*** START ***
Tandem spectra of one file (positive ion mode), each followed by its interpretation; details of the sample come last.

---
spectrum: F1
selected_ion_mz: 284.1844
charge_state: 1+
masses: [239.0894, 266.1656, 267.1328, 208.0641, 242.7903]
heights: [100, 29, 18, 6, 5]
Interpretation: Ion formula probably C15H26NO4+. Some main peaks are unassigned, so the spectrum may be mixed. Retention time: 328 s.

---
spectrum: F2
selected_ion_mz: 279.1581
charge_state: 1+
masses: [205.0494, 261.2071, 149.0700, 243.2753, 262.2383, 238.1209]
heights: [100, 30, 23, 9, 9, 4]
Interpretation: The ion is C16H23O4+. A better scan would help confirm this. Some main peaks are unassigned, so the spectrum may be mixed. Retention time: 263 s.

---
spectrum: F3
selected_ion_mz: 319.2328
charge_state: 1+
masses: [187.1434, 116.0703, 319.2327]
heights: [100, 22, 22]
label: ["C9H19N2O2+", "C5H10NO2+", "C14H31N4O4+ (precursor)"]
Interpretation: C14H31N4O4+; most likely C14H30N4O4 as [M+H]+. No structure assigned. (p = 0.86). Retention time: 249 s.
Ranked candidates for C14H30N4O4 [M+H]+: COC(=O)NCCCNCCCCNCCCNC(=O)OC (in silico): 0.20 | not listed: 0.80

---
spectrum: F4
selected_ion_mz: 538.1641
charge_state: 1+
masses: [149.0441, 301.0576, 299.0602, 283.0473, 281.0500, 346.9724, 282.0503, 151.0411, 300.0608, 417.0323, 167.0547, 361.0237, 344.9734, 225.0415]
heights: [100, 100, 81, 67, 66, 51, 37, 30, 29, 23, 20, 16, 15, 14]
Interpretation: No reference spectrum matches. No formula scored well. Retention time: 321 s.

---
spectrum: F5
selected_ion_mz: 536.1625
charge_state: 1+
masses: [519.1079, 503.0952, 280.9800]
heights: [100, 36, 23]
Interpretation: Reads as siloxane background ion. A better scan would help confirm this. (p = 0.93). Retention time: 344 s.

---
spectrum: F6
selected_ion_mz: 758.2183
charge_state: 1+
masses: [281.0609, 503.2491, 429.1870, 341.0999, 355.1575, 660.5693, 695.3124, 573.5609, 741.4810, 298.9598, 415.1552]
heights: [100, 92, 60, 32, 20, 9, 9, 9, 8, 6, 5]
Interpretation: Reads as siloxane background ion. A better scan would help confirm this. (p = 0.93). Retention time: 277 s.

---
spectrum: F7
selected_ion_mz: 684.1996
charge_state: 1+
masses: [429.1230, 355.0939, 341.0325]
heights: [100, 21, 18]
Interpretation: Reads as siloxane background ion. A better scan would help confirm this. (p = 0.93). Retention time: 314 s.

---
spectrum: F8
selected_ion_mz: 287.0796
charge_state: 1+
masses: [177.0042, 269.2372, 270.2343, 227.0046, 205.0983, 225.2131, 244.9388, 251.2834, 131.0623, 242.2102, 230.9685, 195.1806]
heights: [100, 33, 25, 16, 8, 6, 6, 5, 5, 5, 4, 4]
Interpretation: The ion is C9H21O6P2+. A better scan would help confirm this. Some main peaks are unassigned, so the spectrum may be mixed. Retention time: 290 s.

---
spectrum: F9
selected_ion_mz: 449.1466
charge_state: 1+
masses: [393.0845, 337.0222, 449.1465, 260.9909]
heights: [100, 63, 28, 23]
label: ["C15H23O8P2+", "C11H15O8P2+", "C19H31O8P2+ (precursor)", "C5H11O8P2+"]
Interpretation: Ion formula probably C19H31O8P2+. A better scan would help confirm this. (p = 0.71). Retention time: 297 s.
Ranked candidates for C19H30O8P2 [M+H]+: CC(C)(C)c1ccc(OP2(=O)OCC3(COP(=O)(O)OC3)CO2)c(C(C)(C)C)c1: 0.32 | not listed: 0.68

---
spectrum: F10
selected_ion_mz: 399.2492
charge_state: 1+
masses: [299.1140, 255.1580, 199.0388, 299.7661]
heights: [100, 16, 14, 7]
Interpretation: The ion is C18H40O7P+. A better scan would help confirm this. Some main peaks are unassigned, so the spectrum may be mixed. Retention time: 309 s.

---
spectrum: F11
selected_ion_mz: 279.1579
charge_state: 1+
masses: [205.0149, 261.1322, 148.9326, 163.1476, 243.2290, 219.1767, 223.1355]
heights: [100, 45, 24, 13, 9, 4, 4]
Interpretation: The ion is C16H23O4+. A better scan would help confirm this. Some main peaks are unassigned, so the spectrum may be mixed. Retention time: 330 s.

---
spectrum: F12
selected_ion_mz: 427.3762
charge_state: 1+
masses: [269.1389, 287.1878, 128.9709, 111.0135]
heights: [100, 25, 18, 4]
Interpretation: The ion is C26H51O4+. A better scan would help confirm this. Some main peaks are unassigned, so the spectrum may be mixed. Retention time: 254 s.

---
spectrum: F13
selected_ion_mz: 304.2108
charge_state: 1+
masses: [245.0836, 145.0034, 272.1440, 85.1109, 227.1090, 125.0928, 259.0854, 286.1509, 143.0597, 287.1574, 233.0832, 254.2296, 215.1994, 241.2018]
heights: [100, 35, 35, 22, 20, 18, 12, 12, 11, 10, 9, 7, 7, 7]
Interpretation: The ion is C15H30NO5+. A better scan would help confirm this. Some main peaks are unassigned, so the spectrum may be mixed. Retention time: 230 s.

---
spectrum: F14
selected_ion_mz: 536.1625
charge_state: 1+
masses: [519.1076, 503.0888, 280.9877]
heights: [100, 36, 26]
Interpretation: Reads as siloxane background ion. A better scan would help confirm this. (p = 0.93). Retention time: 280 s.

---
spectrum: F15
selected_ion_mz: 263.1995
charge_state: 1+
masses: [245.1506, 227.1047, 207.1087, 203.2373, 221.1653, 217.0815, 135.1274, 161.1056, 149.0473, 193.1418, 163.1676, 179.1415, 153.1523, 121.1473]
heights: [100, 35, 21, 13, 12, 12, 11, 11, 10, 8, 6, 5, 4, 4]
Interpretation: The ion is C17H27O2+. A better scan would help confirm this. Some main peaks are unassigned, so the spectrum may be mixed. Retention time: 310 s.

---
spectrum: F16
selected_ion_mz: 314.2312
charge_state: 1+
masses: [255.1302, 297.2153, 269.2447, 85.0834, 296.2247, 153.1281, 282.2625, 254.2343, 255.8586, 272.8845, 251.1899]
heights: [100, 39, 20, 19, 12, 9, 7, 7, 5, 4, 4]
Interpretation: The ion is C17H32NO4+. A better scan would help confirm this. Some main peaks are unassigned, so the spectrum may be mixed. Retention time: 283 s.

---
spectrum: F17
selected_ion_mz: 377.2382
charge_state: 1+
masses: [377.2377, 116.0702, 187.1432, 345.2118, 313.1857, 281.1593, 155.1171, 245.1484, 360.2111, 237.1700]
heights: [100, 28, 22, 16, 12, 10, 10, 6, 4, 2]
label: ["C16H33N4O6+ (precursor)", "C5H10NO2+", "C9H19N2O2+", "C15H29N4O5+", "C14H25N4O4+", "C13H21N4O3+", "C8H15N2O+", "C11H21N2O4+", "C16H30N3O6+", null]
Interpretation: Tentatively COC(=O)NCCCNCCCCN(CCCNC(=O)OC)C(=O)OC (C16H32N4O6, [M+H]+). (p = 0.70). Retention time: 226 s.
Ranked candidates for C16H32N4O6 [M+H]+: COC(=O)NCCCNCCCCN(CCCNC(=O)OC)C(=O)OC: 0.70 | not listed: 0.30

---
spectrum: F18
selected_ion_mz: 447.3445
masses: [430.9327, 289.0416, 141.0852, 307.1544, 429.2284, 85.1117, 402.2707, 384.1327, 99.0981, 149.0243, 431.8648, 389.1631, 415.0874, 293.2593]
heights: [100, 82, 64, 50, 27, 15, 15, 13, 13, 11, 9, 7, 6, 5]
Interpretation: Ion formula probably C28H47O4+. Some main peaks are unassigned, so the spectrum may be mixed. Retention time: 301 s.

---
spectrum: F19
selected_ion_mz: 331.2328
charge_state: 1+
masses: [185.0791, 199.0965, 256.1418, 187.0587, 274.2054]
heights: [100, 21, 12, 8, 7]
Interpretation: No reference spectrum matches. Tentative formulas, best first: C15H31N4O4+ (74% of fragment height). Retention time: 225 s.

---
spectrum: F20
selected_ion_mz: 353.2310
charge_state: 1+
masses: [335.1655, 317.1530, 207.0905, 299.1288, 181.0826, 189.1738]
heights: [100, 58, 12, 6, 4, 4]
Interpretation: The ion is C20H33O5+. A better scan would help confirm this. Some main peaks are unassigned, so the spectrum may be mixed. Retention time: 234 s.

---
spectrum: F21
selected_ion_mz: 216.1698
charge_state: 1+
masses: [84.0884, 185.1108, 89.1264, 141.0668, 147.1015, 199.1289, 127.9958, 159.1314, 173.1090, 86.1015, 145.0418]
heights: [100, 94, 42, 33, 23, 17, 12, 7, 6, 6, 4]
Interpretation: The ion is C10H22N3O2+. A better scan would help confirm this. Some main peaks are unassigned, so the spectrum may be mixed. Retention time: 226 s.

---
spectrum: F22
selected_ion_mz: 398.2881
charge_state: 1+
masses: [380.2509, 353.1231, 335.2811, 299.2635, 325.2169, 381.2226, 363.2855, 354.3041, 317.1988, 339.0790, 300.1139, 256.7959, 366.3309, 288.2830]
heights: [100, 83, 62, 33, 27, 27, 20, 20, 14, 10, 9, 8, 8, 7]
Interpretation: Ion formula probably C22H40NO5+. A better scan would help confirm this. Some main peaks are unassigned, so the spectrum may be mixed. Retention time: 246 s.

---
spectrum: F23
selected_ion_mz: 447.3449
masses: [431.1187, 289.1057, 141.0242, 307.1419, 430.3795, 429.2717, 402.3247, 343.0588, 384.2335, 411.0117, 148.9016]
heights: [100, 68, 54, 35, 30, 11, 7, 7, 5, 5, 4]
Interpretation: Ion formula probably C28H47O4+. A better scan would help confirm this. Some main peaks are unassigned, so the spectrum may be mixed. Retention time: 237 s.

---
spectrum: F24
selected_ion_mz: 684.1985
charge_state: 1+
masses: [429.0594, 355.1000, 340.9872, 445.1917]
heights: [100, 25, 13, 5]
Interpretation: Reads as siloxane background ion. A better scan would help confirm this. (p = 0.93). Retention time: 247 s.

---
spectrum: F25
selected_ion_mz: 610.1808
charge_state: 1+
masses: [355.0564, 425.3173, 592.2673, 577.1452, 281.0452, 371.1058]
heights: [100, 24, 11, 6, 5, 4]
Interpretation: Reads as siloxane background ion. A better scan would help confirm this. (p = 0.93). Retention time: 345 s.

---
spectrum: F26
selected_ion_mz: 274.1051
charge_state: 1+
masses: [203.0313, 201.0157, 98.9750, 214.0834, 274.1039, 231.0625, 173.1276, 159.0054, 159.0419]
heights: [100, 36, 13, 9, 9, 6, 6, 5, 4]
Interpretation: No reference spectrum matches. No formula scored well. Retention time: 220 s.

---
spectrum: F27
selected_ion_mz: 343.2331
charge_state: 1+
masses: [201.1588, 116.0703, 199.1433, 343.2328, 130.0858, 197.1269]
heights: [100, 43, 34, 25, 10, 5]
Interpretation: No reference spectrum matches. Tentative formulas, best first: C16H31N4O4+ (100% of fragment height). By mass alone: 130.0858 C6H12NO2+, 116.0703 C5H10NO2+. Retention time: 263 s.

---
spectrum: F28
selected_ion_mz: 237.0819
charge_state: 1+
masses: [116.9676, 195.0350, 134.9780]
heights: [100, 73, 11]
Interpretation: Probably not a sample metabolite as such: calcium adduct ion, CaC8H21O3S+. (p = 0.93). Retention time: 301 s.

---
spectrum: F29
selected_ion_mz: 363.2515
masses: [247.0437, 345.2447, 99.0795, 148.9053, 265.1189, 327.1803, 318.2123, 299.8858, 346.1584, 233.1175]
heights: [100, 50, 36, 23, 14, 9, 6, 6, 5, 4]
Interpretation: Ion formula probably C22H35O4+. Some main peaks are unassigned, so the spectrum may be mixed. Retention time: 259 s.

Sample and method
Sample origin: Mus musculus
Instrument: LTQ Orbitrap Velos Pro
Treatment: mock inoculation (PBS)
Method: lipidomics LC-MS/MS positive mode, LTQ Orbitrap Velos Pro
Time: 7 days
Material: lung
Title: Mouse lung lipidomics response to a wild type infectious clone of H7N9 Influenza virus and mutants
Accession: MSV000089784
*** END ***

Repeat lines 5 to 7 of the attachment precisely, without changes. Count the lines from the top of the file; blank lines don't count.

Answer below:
charge_state: 1+
masses: [239.0894, 266.1656, 267.1328, 208.0641, 242.7903]
heights: [100, 29, 18, 6, 5]